Hope College and Calvin College are well-known as athletic rivals, but intensity in competition needn’t mean bitterness either on the court or beyond.
Dr. Chad Carlson, assistant professor of kinesiology and junior varsity men’s basketball coach at Hope, and Dr. Brian Bolt, professor of kinesiology and men’s golf coach at Calvin, are embodying that ideal in a fitting purpose: they are co-directing the second Global Congress on Sport and Christianity, which will be held in October 2019 at Calvin College. The event is an ecumenical gathering of sport administrators, coaches, athletes, pastors and theologians that seeks not only to explore the mutual impact of belief and sport, but to affect a cultural shift in modern sport and the role it plays in a life of faith.
It’s not the first time that the two professors have worked together. During the inaugural Global Congress in 2016, held in York, England, they and four students — two from each college — presented “Christianity and the Nature of Sporting Rivalries,” sharing the results of research that they had conducted collaboratively. Their study found, appropriately enough, that rivals need not be enemies and competition need not be incompatible with being Christian, as long as those involved keep their faith in mind and what happens on the court or playing field in perspective.
The 2016 Global Congress drew nearly 200 participants from 24 nations, and featured multiple keynote lectures and more than 80 additional presentations. This year’s program will develop across the next year, but the 10 scheduled keynote speakers include sports figure Loretta Claiborne, recipient of the 1996 Arthur Ashe Award for Courage; Dr. Scott Kretchmar, an emeritus professor of exercise and sport at The Pennsylvania State University and a past president of the International Association for the Philosophy of Sport; theologian Miroslav Volf of Yale University; Dr. Fred Johnson III of the Hope history faculty; and Dr. Amber Warners, a member of the kinesiology faculty and volleyball coach at Calvin.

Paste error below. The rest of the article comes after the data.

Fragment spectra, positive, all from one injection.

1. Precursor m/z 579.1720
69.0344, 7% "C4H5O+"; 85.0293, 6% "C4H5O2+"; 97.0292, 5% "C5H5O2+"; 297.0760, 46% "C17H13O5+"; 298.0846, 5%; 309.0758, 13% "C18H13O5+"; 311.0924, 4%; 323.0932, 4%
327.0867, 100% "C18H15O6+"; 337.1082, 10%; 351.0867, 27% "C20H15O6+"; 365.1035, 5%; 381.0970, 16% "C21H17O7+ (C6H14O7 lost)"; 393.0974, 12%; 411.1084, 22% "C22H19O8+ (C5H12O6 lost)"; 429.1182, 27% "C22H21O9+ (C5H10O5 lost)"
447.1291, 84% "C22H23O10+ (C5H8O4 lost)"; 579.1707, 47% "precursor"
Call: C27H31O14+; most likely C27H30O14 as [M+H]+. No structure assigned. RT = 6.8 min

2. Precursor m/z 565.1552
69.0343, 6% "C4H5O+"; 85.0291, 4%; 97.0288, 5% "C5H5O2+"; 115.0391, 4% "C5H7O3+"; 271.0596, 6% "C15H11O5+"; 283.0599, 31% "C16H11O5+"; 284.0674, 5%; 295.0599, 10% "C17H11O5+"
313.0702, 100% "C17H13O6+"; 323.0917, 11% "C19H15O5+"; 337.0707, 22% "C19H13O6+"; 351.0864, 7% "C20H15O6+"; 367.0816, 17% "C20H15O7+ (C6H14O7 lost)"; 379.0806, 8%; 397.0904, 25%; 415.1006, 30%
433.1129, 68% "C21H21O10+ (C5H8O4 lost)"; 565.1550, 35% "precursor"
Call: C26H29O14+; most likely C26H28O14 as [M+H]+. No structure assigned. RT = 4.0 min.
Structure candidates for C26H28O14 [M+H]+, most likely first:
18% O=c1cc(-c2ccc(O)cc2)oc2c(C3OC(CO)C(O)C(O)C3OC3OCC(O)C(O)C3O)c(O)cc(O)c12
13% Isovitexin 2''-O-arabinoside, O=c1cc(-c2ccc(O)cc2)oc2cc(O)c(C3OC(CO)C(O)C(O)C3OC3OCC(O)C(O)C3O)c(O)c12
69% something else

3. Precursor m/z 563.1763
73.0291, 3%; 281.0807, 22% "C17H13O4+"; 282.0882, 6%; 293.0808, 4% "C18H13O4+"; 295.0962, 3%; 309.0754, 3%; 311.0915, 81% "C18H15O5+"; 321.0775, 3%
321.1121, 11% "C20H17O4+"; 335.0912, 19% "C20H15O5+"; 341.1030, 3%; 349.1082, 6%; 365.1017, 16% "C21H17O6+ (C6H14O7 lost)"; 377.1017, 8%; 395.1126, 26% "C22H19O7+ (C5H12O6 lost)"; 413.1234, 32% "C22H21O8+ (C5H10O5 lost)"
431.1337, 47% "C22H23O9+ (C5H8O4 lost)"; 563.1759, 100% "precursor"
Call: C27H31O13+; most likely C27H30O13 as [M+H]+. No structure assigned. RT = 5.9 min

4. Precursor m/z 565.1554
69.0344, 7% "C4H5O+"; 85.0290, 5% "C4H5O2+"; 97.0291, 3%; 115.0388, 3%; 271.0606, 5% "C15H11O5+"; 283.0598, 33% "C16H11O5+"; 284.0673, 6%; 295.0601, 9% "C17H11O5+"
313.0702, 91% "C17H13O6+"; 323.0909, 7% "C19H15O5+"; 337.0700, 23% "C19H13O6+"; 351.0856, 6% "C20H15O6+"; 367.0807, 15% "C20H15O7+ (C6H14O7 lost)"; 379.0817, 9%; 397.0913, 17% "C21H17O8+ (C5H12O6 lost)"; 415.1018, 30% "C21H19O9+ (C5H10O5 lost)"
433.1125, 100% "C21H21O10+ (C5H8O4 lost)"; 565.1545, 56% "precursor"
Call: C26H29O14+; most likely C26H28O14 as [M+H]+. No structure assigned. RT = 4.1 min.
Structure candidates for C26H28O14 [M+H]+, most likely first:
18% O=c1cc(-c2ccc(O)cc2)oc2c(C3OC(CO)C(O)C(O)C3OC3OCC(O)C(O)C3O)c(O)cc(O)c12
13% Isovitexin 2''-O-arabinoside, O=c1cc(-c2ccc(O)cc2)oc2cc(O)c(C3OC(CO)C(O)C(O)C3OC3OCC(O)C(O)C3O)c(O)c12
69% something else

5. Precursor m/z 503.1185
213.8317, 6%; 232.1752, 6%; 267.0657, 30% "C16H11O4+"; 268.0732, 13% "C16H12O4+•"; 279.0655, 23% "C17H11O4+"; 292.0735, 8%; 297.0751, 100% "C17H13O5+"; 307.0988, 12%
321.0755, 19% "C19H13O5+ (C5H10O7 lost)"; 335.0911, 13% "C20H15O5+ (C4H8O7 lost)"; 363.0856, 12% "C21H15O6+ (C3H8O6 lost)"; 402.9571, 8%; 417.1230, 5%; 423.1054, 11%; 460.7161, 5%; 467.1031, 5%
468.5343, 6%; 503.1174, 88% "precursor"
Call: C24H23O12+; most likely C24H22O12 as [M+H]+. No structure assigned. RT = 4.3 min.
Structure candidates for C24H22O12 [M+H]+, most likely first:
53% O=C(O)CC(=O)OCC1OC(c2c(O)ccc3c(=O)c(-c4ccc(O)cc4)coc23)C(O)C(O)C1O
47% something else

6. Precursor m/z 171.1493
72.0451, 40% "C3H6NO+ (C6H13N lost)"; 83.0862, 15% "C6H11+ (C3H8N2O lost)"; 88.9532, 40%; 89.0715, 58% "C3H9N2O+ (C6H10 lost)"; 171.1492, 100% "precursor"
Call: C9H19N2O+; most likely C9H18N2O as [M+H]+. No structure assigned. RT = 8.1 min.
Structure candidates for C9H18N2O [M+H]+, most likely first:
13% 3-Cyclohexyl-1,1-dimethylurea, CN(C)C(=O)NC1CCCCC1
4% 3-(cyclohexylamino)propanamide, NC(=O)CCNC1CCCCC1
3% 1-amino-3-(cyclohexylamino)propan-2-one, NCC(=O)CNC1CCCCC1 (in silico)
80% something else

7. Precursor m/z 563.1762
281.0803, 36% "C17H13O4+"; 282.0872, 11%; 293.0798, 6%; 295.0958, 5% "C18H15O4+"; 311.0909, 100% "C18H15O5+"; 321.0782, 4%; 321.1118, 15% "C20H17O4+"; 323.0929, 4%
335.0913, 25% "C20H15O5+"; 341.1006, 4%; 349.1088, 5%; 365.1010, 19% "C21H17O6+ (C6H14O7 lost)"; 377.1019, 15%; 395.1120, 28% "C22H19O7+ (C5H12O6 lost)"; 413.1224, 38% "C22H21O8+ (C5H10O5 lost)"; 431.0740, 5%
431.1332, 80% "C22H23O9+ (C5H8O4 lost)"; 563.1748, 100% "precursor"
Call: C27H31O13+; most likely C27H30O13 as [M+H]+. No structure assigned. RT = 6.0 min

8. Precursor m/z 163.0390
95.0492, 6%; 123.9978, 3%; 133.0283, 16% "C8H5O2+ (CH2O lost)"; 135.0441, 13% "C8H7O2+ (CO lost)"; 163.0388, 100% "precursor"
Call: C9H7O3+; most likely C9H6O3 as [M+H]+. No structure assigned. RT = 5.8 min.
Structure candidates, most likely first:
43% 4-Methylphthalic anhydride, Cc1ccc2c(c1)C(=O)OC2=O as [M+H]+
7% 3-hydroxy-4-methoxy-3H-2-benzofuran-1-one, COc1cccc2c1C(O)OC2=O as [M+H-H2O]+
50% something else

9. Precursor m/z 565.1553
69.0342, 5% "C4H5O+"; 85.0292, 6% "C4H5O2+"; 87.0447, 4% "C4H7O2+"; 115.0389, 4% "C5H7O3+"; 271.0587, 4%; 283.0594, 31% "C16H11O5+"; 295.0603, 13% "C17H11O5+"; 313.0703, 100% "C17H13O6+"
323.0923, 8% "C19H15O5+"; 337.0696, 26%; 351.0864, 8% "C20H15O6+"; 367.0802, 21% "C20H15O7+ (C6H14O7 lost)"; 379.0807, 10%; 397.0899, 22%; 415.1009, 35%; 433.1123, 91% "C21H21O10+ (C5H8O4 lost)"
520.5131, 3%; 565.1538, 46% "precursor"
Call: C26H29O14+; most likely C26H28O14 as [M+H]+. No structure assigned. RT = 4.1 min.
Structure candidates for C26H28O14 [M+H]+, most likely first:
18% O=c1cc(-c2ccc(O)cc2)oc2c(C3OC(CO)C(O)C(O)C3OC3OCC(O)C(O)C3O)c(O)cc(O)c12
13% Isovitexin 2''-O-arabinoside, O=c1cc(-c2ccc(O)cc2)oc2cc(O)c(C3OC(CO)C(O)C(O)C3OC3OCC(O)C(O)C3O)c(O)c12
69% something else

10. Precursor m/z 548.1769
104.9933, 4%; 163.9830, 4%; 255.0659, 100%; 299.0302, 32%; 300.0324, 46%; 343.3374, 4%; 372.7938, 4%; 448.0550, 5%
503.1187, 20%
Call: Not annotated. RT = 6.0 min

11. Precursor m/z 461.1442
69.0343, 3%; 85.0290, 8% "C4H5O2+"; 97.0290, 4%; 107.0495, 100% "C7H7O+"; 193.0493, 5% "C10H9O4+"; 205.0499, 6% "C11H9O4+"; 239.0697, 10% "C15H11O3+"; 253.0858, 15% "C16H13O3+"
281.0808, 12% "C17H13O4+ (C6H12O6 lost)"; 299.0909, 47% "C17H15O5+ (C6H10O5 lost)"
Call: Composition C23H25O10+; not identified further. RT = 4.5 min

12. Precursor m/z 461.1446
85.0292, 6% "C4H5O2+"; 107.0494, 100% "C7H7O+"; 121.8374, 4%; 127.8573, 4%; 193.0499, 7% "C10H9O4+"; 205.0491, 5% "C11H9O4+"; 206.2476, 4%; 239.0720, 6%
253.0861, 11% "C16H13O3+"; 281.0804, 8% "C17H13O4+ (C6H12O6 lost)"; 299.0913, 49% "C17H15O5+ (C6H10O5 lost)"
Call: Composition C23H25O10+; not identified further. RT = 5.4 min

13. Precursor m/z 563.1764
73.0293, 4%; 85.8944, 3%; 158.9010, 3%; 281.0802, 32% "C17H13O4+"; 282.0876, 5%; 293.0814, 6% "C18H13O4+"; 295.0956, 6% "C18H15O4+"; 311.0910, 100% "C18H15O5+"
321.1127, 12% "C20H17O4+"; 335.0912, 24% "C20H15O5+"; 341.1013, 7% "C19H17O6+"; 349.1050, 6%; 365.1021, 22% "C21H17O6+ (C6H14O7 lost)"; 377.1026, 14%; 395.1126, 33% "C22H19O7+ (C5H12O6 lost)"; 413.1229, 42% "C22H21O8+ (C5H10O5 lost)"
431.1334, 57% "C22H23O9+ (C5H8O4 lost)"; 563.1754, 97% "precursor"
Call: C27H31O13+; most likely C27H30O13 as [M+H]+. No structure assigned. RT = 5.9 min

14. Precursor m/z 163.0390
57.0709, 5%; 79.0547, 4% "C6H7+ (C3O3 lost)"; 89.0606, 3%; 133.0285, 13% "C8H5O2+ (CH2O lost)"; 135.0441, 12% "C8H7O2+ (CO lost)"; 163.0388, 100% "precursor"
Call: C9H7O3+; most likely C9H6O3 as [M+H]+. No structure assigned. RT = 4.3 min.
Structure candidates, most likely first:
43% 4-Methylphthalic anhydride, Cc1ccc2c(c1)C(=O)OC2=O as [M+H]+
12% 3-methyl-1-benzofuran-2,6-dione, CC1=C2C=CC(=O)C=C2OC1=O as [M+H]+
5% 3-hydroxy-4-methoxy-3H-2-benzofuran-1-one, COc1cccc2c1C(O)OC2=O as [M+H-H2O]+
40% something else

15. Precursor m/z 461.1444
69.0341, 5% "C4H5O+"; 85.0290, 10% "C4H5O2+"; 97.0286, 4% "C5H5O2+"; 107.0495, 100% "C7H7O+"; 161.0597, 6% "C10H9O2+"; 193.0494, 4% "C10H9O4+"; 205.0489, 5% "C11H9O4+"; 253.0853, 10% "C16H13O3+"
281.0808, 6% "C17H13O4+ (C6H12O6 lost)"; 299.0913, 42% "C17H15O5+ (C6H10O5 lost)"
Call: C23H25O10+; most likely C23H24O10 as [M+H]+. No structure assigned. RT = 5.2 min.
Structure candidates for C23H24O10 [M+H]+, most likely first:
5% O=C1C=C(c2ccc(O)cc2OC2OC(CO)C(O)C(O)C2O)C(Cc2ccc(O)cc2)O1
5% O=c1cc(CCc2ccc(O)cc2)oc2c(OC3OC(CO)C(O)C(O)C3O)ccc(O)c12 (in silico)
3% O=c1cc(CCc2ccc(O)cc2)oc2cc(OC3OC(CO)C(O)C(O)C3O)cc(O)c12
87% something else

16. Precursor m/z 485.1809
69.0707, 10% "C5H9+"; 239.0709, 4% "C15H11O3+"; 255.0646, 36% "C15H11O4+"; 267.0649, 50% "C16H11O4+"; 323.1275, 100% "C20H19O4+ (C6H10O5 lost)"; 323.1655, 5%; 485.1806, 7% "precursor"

More and updated information about the 2019 event is available at calvin.edu/events/2GCSC/. The Congress can also be followed on Twitter at @SportTheology, which is run by 2017 Hope graduate Elizabeth Perkins, now a seminary student at Baylor University.
Carlson’s research is focused broadly on the socio-cultural aspects of sport, and his publications include the 2017 book “Making March Madness: The Early Years of the NCAA, NIT and College Basketball Championship Tournaments, 1922-1951.” In the classroom, his work focuses on the philosophy of sport, the history of sports and their role in cultural trends, and the connection between sports and Christianity.
A member of the Hope faculty since 2014, he is a 2003 Hope graduate. He earned his Master of Arts degree in the health, physical education and recreation, and pedagogy program at Western Michigan University, and his doctorate in kinesiology and the history/philosophy of sport program at Penn State University. Before coming to Hope, he was an assistant professor, assistant chair and graduate program coordinator at Eastern Illinois University.